A team of researchers has recently designed an AI model that is capable of forecasting oceanic phenomena that stretch over hundreds of miles/kilometers, like tropical instability waves (TIW). Tropical Instability Waves (TIW) are an oceanic event that takes place within the Pacific Ocean, near the equator. The Pacific TIW involves the motion of curved, triangular waves that move westward along the edges of the tropic pacific cold tongue – a region of the tropics notably colder than the ocean surrounding it.
The environmental factors that give rise to TIW are extraordinarily complex and the phenomenon is hard to forecast. Forecasting the TIW is traditionally done with complex statistical and physical models. However, a team of researchers has recently designed an AI model intended to better predict TIWs and other ocean phenomena.
According to Phys.org, the research team was headed by the Institute of Oceanology of the Chinese Academy of Sciences (IOCAS) Professor LI Xiaofeng, and the team also included members from various Chinese oceanic sciences divisions like Shanghai Ocean University and the Second Institute of Oceanology of Ministry of Natural Resources. The team made of use satellite data to design a deep learning model intended to analyze the instability waves as they move thousands of kilometers through the ocean. Even with global satellite data, the environmental factors that impact oceanic phenomena can be difficult to discern, but the goal is that AI models can do a better job of deciphering these variables and making predictions than traditional models.
The deep learning model that the researchers designed made use of sea surface temperature data collected by satellites, analyzing current patterns and contrasting them with surface temperature data collected in years past. The researchers had the model trained and tested on approximately nine years of data. When the results were analyzed, the researchers found that the model was able to accurately and consistently forecast the change in sea surface temperature and predict temporal and spatial variations within TIW as a result.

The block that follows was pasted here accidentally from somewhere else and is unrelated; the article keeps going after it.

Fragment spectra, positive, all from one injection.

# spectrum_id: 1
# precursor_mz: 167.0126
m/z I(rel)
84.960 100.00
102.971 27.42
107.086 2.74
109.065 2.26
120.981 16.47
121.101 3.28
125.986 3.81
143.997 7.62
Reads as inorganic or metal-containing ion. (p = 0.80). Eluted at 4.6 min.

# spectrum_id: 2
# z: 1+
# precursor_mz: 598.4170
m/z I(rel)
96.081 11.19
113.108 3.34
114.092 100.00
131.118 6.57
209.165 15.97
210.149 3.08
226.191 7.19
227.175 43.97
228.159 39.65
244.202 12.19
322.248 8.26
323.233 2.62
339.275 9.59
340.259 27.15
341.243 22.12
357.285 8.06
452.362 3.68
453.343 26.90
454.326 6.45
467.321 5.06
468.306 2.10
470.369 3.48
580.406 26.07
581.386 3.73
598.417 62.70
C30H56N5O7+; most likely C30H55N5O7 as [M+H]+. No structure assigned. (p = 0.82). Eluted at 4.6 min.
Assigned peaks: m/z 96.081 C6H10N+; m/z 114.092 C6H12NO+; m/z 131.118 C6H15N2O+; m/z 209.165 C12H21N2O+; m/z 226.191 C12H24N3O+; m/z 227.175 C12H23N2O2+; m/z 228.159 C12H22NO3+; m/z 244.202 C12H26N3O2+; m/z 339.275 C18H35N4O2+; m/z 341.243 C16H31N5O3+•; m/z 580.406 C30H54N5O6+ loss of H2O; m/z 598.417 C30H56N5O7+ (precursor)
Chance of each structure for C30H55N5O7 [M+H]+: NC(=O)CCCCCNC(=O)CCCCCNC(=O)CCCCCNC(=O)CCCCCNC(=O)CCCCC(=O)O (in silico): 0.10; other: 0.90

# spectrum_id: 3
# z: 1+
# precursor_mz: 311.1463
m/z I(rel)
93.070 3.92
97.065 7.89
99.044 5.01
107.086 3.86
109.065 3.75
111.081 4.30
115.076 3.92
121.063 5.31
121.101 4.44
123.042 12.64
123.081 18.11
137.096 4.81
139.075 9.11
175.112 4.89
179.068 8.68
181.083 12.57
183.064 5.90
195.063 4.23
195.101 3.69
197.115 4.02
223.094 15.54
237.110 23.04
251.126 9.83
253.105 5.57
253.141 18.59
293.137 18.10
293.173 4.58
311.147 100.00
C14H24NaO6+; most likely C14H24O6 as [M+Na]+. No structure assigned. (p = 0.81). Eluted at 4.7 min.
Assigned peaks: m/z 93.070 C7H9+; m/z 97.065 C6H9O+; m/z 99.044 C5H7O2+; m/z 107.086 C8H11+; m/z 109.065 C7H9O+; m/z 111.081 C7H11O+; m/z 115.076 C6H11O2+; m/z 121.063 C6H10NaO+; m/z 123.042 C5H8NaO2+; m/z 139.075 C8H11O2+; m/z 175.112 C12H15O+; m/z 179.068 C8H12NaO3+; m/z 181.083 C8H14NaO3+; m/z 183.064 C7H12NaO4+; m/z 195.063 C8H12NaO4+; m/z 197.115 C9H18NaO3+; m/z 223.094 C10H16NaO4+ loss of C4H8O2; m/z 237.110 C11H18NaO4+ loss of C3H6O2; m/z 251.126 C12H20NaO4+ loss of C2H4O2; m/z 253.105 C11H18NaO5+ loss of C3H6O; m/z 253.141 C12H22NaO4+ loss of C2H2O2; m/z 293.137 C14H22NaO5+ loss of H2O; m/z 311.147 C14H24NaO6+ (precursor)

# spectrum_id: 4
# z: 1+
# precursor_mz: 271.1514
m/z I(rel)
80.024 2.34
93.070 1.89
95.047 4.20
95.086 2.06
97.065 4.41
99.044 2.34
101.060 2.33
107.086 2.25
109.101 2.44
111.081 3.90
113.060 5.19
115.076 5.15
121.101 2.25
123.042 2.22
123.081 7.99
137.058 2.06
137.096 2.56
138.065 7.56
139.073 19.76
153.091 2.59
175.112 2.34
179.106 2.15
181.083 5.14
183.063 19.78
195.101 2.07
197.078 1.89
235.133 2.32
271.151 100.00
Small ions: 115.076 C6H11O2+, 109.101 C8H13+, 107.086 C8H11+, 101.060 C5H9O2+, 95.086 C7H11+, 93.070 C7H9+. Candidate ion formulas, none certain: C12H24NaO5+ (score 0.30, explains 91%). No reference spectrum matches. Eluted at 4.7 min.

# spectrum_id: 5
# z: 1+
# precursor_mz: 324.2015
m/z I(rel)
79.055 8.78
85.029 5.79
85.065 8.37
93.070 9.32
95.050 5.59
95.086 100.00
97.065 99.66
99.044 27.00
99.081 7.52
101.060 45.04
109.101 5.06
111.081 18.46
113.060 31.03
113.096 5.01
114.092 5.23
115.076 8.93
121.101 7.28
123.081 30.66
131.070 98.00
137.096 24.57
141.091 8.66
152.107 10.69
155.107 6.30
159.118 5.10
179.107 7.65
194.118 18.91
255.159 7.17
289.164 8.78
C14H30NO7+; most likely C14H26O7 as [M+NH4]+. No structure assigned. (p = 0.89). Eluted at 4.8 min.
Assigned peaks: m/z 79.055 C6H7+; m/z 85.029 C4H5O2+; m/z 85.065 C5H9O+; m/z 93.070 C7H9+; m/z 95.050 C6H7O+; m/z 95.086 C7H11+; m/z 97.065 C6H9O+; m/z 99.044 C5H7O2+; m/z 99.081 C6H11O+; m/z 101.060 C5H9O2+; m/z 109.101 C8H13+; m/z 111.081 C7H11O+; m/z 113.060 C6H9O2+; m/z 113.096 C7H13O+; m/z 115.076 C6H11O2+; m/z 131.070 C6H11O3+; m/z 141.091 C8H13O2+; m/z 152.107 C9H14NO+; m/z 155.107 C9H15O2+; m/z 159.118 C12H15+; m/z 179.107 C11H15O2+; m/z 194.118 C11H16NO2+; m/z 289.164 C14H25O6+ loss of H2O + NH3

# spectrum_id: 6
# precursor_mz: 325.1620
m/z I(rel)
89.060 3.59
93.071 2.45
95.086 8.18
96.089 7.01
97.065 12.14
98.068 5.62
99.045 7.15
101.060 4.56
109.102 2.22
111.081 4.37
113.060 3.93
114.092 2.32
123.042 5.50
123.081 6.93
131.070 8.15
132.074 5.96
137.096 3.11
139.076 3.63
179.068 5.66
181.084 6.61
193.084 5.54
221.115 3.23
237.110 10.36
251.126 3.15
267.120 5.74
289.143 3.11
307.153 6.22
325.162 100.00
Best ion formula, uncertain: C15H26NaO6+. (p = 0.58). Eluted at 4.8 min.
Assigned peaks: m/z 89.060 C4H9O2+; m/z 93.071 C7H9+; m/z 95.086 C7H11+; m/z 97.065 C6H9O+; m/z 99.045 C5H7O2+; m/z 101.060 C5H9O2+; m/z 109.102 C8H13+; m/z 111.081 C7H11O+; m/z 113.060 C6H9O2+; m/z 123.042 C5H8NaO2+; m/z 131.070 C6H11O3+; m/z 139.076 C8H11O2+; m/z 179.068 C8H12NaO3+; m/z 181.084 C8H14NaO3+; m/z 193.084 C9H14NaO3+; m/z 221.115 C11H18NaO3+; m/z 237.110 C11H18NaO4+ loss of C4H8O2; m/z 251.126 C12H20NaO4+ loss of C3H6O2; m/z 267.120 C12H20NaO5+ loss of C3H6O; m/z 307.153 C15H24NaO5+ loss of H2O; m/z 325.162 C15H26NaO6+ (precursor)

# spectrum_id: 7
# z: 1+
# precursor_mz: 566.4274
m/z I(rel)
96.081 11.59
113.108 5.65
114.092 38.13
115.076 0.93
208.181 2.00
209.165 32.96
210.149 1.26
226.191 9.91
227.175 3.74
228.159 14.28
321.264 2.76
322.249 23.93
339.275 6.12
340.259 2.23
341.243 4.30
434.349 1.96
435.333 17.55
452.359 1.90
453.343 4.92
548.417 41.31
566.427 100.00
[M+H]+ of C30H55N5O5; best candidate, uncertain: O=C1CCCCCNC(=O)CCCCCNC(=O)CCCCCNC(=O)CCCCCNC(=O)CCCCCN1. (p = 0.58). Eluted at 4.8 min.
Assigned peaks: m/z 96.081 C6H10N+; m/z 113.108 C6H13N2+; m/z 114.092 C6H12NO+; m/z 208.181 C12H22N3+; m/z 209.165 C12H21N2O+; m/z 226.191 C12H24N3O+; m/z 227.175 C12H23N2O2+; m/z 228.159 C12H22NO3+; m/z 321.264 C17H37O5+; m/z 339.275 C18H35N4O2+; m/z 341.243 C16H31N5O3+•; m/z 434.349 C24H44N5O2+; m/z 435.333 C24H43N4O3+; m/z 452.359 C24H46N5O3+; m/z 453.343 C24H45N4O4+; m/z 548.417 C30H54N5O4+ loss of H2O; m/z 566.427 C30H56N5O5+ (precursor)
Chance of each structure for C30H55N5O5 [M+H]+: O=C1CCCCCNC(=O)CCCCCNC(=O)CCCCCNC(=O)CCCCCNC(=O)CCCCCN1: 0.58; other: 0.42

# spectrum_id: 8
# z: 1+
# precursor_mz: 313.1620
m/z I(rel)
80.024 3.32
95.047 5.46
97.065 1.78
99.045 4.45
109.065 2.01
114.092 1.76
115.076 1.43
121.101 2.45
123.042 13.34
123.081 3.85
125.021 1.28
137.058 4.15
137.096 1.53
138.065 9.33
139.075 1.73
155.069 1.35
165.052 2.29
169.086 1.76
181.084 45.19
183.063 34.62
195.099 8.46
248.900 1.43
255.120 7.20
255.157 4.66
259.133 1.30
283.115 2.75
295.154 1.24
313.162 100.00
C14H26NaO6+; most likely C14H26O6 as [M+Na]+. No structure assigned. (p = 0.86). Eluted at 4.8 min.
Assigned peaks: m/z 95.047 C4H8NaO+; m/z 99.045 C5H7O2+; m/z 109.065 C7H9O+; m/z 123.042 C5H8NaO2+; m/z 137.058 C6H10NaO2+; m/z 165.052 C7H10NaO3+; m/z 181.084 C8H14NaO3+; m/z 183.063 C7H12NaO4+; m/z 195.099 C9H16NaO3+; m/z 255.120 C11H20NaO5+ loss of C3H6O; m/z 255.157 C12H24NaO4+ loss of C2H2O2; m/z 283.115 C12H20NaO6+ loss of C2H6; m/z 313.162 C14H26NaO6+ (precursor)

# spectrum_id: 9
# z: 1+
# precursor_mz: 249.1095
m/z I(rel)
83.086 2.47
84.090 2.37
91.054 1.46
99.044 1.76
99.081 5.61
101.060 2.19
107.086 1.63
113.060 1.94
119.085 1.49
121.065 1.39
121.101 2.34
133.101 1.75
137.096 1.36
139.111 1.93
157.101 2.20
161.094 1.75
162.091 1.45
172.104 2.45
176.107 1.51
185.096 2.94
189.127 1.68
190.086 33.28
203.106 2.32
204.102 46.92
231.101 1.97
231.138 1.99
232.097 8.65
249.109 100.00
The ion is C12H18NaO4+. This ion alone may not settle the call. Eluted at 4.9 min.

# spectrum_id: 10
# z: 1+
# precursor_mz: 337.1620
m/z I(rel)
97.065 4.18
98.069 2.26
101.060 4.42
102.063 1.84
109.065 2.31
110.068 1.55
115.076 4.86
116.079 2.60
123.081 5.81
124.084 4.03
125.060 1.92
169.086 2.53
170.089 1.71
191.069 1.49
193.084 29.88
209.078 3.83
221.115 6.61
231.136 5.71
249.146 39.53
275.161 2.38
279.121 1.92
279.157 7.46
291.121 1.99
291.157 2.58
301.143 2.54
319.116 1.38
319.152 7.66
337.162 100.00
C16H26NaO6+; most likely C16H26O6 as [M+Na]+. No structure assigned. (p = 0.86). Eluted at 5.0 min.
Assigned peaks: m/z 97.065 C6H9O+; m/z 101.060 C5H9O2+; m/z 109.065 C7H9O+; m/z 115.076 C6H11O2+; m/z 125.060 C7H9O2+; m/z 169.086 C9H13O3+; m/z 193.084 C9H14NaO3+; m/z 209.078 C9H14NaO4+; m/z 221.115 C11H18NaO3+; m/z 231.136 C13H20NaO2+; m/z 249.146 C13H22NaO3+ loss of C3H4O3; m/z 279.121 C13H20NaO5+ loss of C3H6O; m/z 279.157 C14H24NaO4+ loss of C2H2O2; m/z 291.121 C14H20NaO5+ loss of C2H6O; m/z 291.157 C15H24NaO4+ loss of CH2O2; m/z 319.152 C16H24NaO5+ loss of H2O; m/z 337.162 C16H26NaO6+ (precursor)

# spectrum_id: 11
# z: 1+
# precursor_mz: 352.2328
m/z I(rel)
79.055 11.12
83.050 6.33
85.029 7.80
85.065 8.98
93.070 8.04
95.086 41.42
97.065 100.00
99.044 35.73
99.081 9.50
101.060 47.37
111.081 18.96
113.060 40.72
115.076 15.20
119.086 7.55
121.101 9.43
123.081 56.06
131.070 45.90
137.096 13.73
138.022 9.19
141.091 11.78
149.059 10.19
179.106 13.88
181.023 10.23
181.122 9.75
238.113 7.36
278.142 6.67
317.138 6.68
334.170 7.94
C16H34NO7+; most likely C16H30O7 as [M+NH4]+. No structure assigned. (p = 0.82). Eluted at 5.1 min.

The study implies that AI models supported by big datasets can be reliable ways of forecasting even some of the most complex phenomena in the oceans.
“AI-based models, statistical models, and traditional numerical models can complement each other and provide a novel perspective for studying complicated oceanic features,” LI Xiaofeng explained according to Phys.
It’s hoped that as the model is improved and refined it will assist in the prediction of large waves and storms, which has practical applications for ocean navigation systems and the prediction of severe weather events that may harm coastal cities. This type of research is particularly valuable in a world where climate change is altering how ocean currents move and interact with the environment around them. The research conducted by LI Xiaofeng and colleagues is part of a growing trend of using AI algorithms and satellite data to learn about and predict the movement of ocean currents and related phenomena.
As another example of AI being used to track and predict oceanic phenomena, earlier this year a team of researchers from the Plymouth Marine Laboratory and the University of the Aegean published a study examining how machine learning algorithms and satellite data can be used to identify areas of concentrated plastic waste and track its spread.
The team took satellite images of plastic refuse and trained an image identification system on them, aiming to see if the system could accurately discern patches of plastic trash from wood, seaweed, and other natural floating objects. According to the results of the study, the algorithm was able to correctly identify garbage approximately 86% of the time. The researchers want to improve upon the model and create a system that could facilitate the identification and cleanup of plastic waste along coastlines and rivers.